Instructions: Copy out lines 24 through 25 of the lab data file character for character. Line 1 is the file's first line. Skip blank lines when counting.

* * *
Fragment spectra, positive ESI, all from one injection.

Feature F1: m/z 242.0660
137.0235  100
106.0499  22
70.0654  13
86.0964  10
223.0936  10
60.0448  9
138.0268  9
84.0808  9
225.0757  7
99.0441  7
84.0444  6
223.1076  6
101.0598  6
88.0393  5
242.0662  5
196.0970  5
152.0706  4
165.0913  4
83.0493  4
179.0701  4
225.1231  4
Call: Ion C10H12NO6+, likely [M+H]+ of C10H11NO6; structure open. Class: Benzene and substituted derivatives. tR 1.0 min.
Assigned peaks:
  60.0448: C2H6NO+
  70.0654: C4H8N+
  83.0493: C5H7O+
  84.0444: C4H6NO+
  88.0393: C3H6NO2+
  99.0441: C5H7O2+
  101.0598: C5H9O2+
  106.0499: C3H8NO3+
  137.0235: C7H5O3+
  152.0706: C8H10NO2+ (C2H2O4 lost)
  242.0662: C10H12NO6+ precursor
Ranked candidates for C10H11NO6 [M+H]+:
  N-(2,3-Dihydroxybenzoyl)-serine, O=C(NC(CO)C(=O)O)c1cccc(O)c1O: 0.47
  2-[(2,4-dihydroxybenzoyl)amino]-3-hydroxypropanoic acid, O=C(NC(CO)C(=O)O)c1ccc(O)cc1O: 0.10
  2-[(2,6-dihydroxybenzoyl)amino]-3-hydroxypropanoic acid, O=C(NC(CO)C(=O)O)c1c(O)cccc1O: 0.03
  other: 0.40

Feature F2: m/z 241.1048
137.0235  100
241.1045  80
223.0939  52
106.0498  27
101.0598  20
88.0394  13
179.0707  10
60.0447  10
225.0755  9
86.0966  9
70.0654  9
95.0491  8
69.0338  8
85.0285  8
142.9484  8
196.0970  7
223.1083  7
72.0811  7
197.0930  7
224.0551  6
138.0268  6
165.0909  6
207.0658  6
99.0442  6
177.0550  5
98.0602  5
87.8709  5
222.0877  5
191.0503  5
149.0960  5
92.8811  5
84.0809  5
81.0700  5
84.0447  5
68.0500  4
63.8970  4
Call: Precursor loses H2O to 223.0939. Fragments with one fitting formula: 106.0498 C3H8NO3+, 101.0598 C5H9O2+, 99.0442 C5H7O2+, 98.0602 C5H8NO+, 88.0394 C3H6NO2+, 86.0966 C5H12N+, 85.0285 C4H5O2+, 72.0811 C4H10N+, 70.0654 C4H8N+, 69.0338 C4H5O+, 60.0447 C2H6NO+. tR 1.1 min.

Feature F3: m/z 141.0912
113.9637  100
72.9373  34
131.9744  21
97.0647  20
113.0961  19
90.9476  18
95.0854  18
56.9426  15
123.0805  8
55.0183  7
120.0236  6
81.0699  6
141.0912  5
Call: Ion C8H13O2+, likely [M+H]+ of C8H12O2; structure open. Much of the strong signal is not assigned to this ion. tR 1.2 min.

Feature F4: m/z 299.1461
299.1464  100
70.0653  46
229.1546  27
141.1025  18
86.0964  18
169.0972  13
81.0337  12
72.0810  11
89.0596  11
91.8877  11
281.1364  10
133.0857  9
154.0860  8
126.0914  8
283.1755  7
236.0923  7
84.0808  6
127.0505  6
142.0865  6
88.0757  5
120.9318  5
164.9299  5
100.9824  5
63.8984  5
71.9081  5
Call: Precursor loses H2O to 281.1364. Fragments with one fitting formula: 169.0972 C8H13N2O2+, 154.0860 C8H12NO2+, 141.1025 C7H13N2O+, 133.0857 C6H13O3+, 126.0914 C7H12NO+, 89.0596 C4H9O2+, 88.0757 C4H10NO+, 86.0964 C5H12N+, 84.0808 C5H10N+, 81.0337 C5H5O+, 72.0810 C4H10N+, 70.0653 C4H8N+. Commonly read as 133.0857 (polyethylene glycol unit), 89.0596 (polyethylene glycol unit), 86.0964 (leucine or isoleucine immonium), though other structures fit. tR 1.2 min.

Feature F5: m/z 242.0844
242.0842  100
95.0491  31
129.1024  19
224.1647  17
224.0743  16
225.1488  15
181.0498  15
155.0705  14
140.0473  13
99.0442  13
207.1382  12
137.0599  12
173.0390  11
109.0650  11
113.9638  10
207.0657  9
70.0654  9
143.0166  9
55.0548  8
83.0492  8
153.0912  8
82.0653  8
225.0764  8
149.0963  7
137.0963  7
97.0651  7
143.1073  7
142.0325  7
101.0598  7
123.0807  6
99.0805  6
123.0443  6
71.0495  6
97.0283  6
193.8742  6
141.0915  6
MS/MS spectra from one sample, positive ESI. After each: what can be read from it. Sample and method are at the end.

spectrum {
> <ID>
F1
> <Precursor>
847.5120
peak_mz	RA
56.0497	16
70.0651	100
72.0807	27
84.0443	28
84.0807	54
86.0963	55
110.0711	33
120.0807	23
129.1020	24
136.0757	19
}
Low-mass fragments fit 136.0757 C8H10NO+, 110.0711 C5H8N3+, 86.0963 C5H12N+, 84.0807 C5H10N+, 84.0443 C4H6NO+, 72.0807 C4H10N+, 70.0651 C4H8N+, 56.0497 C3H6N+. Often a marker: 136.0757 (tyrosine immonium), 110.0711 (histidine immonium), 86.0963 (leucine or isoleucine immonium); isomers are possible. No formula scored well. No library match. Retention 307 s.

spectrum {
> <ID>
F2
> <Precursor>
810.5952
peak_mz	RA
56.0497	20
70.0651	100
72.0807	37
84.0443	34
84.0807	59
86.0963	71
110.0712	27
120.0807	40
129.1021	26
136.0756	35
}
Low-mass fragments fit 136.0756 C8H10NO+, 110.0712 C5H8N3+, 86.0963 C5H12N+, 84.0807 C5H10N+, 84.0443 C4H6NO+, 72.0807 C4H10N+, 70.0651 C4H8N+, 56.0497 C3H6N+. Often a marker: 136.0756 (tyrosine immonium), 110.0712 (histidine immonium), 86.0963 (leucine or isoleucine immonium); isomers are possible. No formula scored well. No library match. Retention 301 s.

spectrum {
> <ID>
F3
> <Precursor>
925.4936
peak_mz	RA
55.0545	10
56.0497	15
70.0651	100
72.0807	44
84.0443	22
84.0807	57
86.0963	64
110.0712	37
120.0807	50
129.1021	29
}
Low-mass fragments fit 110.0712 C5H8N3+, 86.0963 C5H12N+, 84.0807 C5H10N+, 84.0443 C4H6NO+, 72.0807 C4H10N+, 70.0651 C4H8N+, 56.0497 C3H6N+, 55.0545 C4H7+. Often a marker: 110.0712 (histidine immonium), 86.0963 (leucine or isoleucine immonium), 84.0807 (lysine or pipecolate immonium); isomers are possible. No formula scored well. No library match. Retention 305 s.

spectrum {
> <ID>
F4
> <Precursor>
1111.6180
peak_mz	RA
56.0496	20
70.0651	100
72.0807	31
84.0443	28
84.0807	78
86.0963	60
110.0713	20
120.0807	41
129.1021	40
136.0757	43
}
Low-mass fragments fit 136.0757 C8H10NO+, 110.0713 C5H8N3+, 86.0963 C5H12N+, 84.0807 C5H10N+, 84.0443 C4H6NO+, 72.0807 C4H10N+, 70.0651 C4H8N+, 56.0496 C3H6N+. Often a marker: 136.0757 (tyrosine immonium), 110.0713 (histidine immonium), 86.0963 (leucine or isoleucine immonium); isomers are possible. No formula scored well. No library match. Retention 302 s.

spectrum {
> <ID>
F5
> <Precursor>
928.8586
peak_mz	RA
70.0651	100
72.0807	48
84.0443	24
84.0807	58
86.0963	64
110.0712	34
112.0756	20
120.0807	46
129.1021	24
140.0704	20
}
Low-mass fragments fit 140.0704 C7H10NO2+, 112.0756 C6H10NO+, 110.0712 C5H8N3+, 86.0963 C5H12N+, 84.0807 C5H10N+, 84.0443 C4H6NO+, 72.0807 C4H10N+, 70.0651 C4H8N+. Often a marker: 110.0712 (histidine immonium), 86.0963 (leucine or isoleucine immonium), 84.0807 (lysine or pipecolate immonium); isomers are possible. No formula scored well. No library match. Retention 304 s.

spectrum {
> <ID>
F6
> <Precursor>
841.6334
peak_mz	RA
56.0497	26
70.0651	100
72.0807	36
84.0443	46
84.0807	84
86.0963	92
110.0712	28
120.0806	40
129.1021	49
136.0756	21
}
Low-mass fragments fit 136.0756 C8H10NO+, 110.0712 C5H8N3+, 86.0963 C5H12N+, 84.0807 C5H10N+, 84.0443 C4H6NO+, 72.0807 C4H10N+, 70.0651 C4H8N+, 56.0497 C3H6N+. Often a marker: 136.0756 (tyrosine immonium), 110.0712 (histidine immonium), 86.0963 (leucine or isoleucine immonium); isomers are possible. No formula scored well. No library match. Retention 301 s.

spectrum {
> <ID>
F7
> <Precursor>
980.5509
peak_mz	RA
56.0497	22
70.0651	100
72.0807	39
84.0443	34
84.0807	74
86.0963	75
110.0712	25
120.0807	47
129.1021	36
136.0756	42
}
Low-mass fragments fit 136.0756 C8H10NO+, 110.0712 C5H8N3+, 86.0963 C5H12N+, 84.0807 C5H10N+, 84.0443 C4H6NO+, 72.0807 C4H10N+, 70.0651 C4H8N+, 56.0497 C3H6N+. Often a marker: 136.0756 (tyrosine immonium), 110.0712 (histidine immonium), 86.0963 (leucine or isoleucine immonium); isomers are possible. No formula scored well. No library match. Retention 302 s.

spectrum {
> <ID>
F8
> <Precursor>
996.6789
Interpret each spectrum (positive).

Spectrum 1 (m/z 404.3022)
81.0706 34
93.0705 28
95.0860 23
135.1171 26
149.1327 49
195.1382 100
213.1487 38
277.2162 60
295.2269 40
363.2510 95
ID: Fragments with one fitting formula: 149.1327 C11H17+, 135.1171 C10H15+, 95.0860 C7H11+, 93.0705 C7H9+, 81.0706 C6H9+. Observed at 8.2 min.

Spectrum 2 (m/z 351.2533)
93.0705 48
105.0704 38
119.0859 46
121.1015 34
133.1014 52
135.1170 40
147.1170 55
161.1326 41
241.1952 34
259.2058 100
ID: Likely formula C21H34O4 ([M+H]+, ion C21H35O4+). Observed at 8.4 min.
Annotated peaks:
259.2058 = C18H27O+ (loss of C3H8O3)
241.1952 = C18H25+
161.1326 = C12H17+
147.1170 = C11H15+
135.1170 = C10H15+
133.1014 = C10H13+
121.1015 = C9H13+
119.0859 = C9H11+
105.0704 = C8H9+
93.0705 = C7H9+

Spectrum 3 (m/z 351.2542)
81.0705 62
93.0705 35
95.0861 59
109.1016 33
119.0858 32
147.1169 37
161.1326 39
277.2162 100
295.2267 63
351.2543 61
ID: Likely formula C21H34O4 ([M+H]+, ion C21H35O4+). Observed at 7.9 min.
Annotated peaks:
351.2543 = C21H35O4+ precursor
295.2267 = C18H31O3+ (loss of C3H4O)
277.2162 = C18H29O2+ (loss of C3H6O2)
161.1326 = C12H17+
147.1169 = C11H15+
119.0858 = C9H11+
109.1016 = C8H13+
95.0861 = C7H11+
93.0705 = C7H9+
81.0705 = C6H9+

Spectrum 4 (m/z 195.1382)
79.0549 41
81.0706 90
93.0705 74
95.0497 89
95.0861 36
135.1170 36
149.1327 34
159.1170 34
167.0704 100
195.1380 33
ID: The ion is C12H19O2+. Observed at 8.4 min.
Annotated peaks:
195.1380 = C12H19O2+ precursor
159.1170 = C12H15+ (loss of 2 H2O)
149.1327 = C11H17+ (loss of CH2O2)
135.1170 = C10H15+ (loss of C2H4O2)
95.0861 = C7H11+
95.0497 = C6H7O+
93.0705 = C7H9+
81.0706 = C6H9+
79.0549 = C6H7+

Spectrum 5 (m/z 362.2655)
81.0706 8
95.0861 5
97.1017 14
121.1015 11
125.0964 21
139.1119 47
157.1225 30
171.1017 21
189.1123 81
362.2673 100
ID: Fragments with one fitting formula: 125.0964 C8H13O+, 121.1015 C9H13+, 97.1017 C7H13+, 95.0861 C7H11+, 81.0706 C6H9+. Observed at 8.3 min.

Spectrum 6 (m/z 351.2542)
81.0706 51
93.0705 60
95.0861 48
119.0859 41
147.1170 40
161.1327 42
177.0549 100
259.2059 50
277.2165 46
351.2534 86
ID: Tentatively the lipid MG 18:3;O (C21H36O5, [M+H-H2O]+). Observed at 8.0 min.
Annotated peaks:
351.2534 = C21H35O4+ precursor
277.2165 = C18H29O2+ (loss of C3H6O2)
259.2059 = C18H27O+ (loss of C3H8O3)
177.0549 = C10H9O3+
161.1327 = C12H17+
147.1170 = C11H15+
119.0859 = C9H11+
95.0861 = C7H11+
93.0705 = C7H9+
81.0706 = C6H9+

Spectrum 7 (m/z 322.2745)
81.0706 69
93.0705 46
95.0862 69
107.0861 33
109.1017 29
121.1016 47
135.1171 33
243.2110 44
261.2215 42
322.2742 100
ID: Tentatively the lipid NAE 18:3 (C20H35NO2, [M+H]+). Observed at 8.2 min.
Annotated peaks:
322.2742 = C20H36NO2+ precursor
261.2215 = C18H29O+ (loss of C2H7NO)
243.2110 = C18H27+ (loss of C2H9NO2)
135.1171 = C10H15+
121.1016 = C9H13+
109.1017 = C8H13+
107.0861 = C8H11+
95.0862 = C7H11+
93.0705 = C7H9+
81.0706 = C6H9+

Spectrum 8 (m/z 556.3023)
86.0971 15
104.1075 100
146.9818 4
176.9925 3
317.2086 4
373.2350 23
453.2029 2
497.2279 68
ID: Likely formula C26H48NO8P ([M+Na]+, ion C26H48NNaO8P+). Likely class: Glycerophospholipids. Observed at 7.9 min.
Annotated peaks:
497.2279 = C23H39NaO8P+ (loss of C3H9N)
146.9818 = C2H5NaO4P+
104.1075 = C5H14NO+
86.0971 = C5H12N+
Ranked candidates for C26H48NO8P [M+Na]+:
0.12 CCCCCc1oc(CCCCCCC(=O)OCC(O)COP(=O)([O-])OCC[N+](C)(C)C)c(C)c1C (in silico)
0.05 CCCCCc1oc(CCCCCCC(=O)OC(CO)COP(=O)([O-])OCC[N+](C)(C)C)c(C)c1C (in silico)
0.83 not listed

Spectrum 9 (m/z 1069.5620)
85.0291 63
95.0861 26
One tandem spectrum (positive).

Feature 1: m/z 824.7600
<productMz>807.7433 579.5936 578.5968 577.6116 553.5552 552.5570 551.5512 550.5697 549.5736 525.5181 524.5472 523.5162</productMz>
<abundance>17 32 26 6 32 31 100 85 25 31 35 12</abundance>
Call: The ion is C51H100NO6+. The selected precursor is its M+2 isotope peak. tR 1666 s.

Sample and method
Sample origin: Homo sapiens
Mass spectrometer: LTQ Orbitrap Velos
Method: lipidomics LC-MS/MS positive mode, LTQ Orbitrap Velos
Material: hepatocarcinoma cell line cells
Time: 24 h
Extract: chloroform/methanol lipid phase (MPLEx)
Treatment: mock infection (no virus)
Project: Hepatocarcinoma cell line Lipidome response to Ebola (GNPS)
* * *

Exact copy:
Call: Ion C10H12NO6+, likely [M+H]+ of C10H11NO6; structure open. Class: Benzene and substituted derivatives. tR 1.0 min.
Assigned peaks: